The Orlando Sentinel from Orlando, Florida on June 6, 1970 · 6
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The Orlando Sentinel from Orlando, Florida · 6

Orlando, Florida
Issue Date:
Saturday, June 6, 1970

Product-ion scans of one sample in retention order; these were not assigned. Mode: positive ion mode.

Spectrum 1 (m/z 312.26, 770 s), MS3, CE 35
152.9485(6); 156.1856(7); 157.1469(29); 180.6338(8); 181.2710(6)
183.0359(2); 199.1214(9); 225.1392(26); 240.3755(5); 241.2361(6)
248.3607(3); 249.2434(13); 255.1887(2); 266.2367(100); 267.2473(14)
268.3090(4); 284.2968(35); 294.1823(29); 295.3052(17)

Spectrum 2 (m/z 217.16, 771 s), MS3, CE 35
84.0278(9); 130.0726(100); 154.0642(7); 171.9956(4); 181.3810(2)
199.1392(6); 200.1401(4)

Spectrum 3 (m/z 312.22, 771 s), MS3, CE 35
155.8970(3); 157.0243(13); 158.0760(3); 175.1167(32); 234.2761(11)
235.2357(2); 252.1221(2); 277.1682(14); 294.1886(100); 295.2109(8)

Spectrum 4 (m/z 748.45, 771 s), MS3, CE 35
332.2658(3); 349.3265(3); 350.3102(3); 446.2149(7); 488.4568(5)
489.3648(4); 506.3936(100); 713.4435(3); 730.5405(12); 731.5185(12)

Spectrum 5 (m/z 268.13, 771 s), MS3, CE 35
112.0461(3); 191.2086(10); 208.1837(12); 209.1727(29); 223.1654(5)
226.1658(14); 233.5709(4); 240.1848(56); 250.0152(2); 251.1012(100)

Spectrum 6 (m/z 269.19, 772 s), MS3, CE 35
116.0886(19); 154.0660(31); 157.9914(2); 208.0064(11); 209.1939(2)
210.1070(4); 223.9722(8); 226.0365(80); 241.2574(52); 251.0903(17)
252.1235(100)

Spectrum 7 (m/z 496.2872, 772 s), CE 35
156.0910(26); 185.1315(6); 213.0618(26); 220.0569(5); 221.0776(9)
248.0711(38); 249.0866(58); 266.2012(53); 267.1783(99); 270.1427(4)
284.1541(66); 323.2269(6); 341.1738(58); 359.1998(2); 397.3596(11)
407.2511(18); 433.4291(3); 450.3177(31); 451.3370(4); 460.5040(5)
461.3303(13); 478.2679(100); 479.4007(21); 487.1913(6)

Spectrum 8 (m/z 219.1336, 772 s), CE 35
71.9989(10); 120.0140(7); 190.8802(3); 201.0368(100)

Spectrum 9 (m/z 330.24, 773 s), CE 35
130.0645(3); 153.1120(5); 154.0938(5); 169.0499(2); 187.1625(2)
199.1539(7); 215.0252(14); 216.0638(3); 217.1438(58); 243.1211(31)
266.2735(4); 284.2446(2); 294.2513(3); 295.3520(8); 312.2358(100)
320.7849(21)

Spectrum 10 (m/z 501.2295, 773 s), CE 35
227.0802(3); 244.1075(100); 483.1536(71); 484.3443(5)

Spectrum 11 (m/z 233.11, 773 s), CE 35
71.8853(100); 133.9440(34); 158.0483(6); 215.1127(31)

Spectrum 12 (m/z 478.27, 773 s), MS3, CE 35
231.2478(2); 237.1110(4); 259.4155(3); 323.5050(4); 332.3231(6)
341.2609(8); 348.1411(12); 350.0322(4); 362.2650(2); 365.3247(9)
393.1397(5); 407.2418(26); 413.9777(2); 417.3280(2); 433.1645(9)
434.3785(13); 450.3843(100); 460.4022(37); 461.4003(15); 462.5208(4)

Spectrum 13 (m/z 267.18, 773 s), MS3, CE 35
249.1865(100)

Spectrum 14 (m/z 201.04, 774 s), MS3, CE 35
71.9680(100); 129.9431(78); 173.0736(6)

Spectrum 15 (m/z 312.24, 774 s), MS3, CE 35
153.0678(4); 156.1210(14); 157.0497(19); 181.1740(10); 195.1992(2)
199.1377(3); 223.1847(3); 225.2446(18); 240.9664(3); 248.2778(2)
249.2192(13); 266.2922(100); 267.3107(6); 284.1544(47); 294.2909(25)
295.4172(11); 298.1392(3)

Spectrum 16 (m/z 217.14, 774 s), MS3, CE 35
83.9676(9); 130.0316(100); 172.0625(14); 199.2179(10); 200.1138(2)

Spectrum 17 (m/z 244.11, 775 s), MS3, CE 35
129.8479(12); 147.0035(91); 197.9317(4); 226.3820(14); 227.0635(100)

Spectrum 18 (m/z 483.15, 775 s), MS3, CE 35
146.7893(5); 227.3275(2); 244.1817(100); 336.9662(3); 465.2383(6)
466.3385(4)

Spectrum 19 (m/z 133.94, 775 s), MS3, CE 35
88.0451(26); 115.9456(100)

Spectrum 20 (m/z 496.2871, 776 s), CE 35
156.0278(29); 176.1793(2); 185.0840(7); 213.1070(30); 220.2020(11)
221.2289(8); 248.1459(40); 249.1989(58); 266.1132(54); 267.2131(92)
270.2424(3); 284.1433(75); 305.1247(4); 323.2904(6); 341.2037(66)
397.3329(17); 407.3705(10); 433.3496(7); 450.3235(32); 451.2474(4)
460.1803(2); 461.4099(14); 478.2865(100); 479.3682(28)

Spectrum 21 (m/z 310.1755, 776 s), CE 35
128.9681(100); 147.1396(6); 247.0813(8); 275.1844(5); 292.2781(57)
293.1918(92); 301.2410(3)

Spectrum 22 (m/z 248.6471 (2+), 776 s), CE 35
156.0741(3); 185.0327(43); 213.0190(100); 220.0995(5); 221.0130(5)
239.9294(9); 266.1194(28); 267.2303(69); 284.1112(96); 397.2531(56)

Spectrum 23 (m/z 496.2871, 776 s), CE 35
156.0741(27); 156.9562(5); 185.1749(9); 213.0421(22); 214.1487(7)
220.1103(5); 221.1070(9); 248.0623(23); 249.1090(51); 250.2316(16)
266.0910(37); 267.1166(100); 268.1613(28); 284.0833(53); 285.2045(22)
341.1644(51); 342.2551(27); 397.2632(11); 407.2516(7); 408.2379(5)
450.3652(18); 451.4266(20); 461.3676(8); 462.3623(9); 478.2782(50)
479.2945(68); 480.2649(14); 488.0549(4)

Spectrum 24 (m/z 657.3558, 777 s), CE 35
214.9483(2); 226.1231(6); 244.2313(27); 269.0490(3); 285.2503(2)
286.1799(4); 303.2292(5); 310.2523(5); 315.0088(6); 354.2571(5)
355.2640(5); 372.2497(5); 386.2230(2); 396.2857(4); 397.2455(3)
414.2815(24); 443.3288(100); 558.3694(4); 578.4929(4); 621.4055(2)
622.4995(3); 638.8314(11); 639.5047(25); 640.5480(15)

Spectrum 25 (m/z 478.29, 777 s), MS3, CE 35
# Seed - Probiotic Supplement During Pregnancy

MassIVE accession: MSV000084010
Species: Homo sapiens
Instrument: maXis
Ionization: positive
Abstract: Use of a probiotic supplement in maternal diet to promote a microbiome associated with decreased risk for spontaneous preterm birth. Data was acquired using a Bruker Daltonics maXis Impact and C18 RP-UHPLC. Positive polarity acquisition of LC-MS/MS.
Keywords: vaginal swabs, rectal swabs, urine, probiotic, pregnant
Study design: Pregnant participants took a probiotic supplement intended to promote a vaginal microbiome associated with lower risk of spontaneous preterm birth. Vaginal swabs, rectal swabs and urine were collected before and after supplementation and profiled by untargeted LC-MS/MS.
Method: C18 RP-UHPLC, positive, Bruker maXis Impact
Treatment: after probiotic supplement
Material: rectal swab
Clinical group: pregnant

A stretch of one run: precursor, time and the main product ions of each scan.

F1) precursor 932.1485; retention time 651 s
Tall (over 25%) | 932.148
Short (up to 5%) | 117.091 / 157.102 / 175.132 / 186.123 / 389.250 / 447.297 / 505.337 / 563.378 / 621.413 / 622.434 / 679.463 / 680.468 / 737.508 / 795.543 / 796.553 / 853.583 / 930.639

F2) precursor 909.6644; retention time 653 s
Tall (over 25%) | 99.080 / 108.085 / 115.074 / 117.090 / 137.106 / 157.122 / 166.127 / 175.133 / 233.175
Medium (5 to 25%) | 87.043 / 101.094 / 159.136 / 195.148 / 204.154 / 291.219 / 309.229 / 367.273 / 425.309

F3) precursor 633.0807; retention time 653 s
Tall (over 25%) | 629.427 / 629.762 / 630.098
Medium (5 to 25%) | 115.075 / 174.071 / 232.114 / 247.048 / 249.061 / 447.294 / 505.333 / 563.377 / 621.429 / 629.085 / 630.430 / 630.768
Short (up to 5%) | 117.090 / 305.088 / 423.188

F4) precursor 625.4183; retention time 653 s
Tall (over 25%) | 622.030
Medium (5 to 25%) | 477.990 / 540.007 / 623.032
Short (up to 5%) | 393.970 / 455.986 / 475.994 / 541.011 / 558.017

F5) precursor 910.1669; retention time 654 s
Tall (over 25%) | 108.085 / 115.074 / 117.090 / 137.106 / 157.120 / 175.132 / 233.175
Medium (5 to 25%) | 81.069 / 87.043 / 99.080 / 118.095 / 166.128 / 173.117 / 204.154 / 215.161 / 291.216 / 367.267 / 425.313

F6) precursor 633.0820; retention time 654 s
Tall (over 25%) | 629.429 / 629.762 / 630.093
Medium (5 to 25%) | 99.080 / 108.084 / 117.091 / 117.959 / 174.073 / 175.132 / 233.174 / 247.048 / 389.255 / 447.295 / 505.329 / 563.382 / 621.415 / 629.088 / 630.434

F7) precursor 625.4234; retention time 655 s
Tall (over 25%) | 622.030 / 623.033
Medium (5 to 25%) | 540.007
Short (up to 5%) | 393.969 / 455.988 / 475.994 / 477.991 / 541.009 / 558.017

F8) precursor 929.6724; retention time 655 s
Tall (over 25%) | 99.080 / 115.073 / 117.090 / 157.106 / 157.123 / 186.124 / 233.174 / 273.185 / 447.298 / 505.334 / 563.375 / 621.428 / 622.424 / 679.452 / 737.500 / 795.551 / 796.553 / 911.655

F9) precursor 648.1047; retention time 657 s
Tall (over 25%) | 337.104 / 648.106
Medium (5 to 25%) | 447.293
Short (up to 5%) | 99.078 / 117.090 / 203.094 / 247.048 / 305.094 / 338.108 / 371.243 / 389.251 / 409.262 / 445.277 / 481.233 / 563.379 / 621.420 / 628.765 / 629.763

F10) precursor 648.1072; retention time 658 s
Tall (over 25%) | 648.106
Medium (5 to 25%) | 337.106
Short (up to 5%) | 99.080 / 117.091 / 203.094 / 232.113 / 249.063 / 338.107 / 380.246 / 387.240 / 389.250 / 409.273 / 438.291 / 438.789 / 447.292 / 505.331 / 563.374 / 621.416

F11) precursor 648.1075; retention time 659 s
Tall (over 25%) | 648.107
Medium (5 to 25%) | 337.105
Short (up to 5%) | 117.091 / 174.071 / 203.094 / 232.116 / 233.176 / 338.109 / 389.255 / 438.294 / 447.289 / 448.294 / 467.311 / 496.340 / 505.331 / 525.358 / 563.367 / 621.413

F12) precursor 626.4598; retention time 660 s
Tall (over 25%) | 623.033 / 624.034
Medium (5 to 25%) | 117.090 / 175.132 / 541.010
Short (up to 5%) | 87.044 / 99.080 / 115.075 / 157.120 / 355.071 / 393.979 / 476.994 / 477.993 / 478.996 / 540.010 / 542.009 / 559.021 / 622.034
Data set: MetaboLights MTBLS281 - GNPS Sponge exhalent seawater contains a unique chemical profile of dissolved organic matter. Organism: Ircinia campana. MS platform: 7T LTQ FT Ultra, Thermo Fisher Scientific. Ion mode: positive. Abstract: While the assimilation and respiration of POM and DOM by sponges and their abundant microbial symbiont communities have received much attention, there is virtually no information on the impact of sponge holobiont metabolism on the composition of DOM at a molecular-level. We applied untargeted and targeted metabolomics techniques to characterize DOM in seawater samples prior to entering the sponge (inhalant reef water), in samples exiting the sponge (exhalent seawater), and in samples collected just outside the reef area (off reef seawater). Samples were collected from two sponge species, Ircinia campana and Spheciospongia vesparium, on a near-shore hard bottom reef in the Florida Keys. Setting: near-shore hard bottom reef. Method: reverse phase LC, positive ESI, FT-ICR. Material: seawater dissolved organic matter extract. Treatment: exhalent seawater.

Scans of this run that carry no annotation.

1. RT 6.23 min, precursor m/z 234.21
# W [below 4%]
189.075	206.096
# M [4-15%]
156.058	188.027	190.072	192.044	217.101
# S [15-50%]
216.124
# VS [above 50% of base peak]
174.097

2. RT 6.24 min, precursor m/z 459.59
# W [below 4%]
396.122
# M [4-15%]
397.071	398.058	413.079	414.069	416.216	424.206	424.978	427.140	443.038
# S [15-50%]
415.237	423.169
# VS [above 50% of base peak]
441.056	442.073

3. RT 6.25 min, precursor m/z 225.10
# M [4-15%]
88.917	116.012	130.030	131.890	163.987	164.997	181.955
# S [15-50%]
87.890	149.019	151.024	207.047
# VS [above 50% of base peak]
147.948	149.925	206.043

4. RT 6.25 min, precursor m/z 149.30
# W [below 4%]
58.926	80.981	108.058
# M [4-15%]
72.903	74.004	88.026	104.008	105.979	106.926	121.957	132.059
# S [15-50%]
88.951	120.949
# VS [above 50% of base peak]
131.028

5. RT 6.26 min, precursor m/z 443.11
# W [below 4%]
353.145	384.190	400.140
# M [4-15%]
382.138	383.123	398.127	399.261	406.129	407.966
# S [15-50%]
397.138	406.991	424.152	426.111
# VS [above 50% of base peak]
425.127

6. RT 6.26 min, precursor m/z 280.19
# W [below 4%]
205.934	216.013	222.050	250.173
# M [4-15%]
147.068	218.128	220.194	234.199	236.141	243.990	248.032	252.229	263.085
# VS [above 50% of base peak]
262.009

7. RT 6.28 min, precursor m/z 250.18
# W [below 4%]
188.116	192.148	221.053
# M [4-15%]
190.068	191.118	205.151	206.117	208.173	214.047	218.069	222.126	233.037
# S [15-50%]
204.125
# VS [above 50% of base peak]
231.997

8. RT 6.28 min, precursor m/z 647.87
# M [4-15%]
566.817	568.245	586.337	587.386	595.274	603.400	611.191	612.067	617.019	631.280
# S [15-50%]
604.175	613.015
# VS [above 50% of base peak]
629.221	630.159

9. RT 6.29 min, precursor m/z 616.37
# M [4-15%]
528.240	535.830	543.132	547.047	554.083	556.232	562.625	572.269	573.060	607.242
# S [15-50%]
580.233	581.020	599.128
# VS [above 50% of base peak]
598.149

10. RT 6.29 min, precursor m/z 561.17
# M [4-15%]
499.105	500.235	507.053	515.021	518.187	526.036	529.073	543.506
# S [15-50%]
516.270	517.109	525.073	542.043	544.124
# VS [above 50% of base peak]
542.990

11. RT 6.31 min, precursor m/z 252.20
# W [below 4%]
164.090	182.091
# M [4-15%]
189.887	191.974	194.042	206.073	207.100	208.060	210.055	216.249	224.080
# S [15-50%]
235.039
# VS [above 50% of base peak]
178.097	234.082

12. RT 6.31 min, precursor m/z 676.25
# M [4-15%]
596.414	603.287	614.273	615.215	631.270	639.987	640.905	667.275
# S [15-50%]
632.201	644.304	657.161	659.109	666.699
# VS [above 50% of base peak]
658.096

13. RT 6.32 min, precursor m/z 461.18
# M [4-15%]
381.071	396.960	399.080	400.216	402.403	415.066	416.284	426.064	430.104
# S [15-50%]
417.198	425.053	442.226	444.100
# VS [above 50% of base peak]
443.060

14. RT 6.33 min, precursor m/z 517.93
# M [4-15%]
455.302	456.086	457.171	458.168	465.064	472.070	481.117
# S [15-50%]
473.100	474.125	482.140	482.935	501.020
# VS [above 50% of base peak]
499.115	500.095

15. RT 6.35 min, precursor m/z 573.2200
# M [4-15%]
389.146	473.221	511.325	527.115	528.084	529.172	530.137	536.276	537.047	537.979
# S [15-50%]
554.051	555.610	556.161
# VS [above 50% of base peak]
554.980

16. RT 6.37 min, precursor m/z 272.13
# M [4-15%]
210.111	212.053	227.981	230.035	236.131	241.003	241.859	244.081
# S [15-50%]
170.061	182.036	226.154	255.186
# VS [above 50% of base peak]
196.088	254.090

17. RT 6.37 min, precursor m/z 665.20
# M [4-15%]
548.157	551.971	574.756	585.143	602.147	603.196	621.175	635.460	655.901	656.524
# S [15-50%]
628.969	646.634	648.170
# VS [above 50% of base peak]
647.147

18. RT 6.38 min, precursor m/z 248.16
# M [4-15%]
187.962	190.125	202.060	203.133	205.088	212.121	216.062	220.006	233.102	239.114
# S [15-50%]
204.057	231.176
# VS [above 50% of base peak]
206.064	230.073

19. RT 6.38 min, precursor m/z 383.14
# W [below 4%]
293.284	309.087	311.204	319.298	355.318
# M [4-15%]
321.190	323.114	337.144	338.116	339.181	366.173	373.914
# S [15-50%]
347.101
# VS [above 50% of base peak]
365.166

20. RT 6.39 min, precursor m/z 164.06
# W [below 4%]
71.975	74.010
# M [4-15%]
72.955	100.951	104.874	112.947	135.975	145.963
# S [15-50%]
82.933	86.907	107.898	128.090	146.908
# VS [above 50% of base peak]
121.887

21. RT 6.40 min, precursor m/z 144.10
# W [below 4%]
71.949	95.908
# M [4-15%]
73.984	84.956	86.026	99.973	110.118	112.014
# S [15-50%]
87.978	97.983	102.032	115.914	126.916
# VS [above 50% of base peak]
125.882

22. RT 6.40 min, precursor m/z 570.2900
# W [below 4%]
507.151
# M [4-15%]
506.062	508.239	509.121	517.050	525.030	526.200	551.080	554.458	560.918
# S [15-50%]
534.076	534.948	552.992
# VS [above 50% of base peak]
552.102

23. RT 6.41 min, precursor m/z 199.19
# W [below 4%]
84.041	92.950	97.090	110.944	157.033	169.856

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J $14 Million Expansion Plans Revealed For Busch Gardens I f If . f . A i ' viv' 1 f GOV. CLAUDE KIRK, AUGUST BUSCH JR. . . . Heading for luncheon and announcement Kunstler Gets Jax Auditorium With Injunction JACKSONVILLE tP)-Under force of a federal court order the City of Jacksonville rented space in its rianbo tttihel F0.OIR.DGD! Saturday, June 6, 1970 6 A Water Transfer To Rejuvenate 2 Lakes Okayed A $400,000 project to rejuvenate two county lakes was approved Friday by the Orange County Water Advisory Board. The plan would take water from the Wekiwa River to replenish Crooked Lake and Horseshoe Lake. The connected lakes began going dry in 1968. The lakes now have water in them but the fish population was lost with the drought. COMMISSION Chairman Charles Hawthorne recommended that the Florida Fresh Water Game and Fish Commission be asked to restock the lakes. Vice C h airman Bill Locke wholeheartedly backed the project as "one of the most important conservation works we could possibly do." He said, "We are now losing Wekiwa fresh water, to salt water. This project will save fresh water and at the same time create recreation areas." A two-mile underground pipeline will be constructed to send the water from Lake Wekiwa to Crooked Lake. The plan will go to the county commission for final approval Tuesday. Florida Firm Faces Discrimination Suit Sentinel Tallahassee Bureau WASHINGTON The Justice Department filed its first housing discrimination suit in Florida Friday, charging a Miami apartment complex with discriminating against Negroes, Atty. Gen. John Mitchell announced. Mitchell said the suit, filed in U.S. District Court in Miami, accuses the Nineteen Corp., owners of Westview Terrace Apartments and Westview Manor Apartments, of refusing to make apartments available to Negroes. Kirk Names Dr. Barksdale Sentinel Tallahassee Bureau TALLAHASSEE Dr. Malcolm T. Barksdale, Winter Park, was named to the State Board of Veterinary Medicine by Gov. Claude Kirk Friday. He succeeds Dr. William F. Casley. (AP) Civic Auditorium Friday for a speech by Chicago Seven attorney William Kunstler Monday night. U.S. Dist. Court Judge William A. McRae issued a temporary injunction requiring the city to rent the exhibition hall to sponsors of the Kunstler talk despite fears expressed by Mayor Hans Tanzler and Undersheriff D. K. Brown of violence. McRAE SAID they "failed to prove that Mr. Kunstler constitutes a clear danger of inciting a public disturbance which the city of Jacksonville will be incapable of controlling." William Maness, attorney for the sponsoring Legal Service Committee, said the usual four off-duty policemen will be part of the $418 contract with the city and no more are needed. Kunstler is also scheduled to speak Monday afternoon at the University of Florida. THE STUDENT Mobilization Committee has reserved the university auditorium for the speech for 3:30 p.m. Under university policy adopted three years ago,, any recognized campus organization can invite public figures to speak on campus. The SMC was officially recognized last year before the first nationwide Vietnam Moratorium Day. The Young Americans for Freedom, another campus organization has issued a statement saying they will picket the Kunstler speech because of his stand on national issues. Seminoles Appear Divided Over $12.3 Million Award WASHINGTON M The Seminole Indians of Florida appeared divided today over the question of whether to appeal a $12.3 million federal award for land talcen by the government early last century. A nine-member Indian delegation sought advice from Sen. Spessard L. Holland, Rep. James A. Haley and Florida Democrats. Haley is chairman of the House Indian affairs subcommittee. THE INDIAN Claims Commission last month awarded the Seminoles $12.3 million for some 23 million Florida acres taken from the Indians after an 1823 treaty. The Indians, in claims filed with the commission 20 years ago, had argued the land was worth more than $40 million at the time of the taking in Florida. Holland told reporters after the li-hour meeting that he and Haley had explained that the Indians would have to make their own decision about an appeal because the congressmen felt they could not advise the Indians in that respect. HOLLAND SAID Joe Dan Osceola, president of the Seminole Indians of Florida, Inc., was outspokenly in favor of appealing the decision. But, the senator said, Betty Mae Jumper, chairman of the Seminole Tribal Council, was just as strongly in favor of accepting the award. Approximately 1,500 Seminoles now live in Florida and about 3,500 live in Oklahoma. The award would be divided on a per capita basis among the Indians. THE OKLAHOMA Seminoles meet in Oklahoma Saturday to consider TAMPA (UPI) Anheuser-Busch Inc. will enter into the outdoor entertainment business with a $14 million expansion of Busch Gardens here, chairman August A. Busch Jr. announced Friday. Busch made the announcement during a preview of "Boma" a new $1 million small animal attraction which will open at the Tampa Gardens about mid-July. HE SAID an immediate $2.6 million expansion of the Tampa Gardens will be undertaken in addition to the Boma project, with the facility here to be the prototype for future operations of Busch Gardens in Los Angeles and Houston and at a 4,000 acre facility planned at Williamsburg, Va. . MILTON: Eight inches of rain in 24 hours boils Blackwater River on banks Flood Nears; Milligan Evacuates MILLIGAN LB Residents of this small Florida Panhandle town began evacuating homes near the banks of the Yfcllow River Friday as the swollen stream built up to flood crest expected to hit 20 feet during the night. This was the same level the river reached in 1929 when the main street of Milligan, then the county seat of Okaloosa County, was washed away. GILMORE'S GROCERY Store, which sits close to the Yellow River whether they should accept the award. The Florida Seminoles decided today to send Betty Mae Jumper and Fred Smith to the Oklahoma meeting. Joe Dan Osceola told reporters the Florida Seminoles will make no decision in reference to an appeal until after a tribal meeting in Florida. That meeting will be held after the Oklahoma meeting. HALEY SAID that if the award is accepted his subcommittee could approve a bill this year to authorize appropriation of the funds. Haley quoted the Indians as saying their lawyers also are divided on the appeal question. Lack Of Dough Southern Bread ST. PETERSBURG (AP) The radio and television ad used to say "I'd even go north for Southern bread." After today, that's just exactly what you'll have to do. The bread-making company was the state's oldest before news Friday that as of Saturday Southern Bakeries Co. is no more in Florida. Busch said the firm "Is thinking In terms of spending another $10 million" over the next eight years at the gardens here. Richard J. Bender, vice-president of corporated affairs, said the expansion here will include new rides and attractions. The gardens already has a monorail safari, wild animal kingdom, trained bird shows and vast botanical gardens. Bender said the firm plans to ultimately Install new train rides, modeled after locomotives and coaches used in Africa, construction of a 1,000 -seat amphitheater, and a new waterway system, incorporting a flume ride with hydraulically-operated boats. BUSCH GARDENS have been v Kvf f & ( bridge, offered all its goods at a 15 per cent discount. "We're arranging to evacuate," explained Mrs. Gerald Garrett, sister of the store's proprietor, Bill Gilmore. "A 20-foot flood would cover most of the town." After the '29 flood, the business district was moved farther away from the river bank, but homes still remain in the area which was inundated at that time. "PEOPLE IN the area that was flooded before are moving out," PIXies byWoW J seen; The action affects an estimated 500 employes in Florida. The baking company Is pulling out of the state because the bread business, in Florida at least, has become unprofitable, according to a Pinellas County supervisor for the company. Retail outlets around the state, from large supermarket chains to independent grocers, I I I I I I I I I I IHHHI I IWiMWIIWMWBWMM HI III II M III I IHIIIIWWWi HHIl operated largely as free attractions and have ranked second only to the Disney organization In attendance at outdoor attractions, Bender said. But he said the new plan calls for a general admission charge which will go into effect next month and which eventually will be-followed at the other facilities. At the same time the parking fee now collected will be eliminated and the current price of the monorail ride will be slashed. The Boma compound previewed today consists of a lush, planted forest and includes a nocturnal exhibit where nighttime animals are led to believe it is nighttime so they can be viewed in their natural habitat, a small-animal contact 1 V Mrs. Garrett said. "We'll be right behind them." 4 Milligan is the only populated arear in the path of the flood. South of here, the Yellow River flows through open country toward Escambia Bay and the Gulf of Mexico. But the high water could block traffic on U.S. 90, the main east-west artery across the Panhandle, which runs through Milligan. THE ONLY other major stream still in flood following days of torrential rains, the Escambia Riv Right Of People To Sue State To Expire July 1 TALLAHASSEE (UPI)-The short-lived right of the people to sue the sovereign state of Florida for damages caused by negligence of its employes or faulty equipment will expire July 1. A few hours before the 1970 session ended Friday, a bill to continue the one-year experiment with waiver of state immunity from being sued was shoved into committee. THE SENATE passed the bill Thursday, despite charges it was a "relief" measure for lawyers and insurance companies,, and a warning that much of the new money voted school boards' this year would have to be diverted to insurance to protect against law suits. The House defeated it by adding a Forces North are getting the word of Southern's pullout by various means. Southern, an Atlanta-based firm, has for years provided Florida grocery shelves with Southern Bread, Buttermilk and Wholewheat brands, and Hollywood diet bread. Most Southern employes were notified Thursday that there would be no jobs for them on Saturday. nesting area, and seal and ottefl pools. BENDER SAID the addition oj Boma brings the Anheuser-Busch; investment here to $38 million Gov. Claude Kirk, here for the preview, praised the project and said he was "delighted" with the confW dence Busch has shown In Florida "We should have the confidence 11 Florida that everyone outside Florl da has," Kirk said. "GUSSIE'S FAITH In Florida !i $100 million worth and that's a lot of faith," Kirk said. Anheuser -Busch also has a brewery in Jacksonville. S.I er, reached a 13 -foot level at Brewton, Ala., near the Florida line and was expected to crest at 21 feet, four feet above flood stage, -early Saturday. No damage was expected In Florida because the Escambia spreads out through swamp areas after crossing the state line. The Blackwater River, which chased 25 families from their homas in Santa Rosa County, stabilized at 11 feet and was starting to subside slowly. crippling amendment that required it to go to the appropriations committee, with no further meetings scheduled by the committee. The bill, setting limits of liability of $300,000 per occurence, was amended by. a 56-49 vote to provide for setting up a $2 million state self-insurance program to absorb the costs incurred by counties and school boards insuring themselves against damage suits. REP. DONALD Tucker, D-Tal-lahassee, chairman of the House Claims Committee, angrily announced after the vote that he would refuse to handle claims bills in future session because "justice is not served when the people are deprived of their rights." Another proponent of the bill, Rep. Terrell Sessums, D-Tampa, suggested that a vote against the bill could be considered by the next house speaker as an application to serve on the claims committee. Rep. Eugene Shaw, D-Starke, sponsored the amendment requiring the self-insurance fund, saying insurance costs to counties had totaled more than $300,000 since the 1969 legislature waived sovereign Immunity on a one-year experimental basis, while claims approved by the legislature in 1969 totaled only $148,000. "IF THAT makes fiscal sense, I can't see it," Shaw said. Minority leader Don Reedr R-Boca Raton, said the liability limits in the bill were no greater than he had on his own automobile. "It just doesn't make sense to me that the state can do no wrong," Reed said. "The Injury is Just as bad, the damage is just as severe."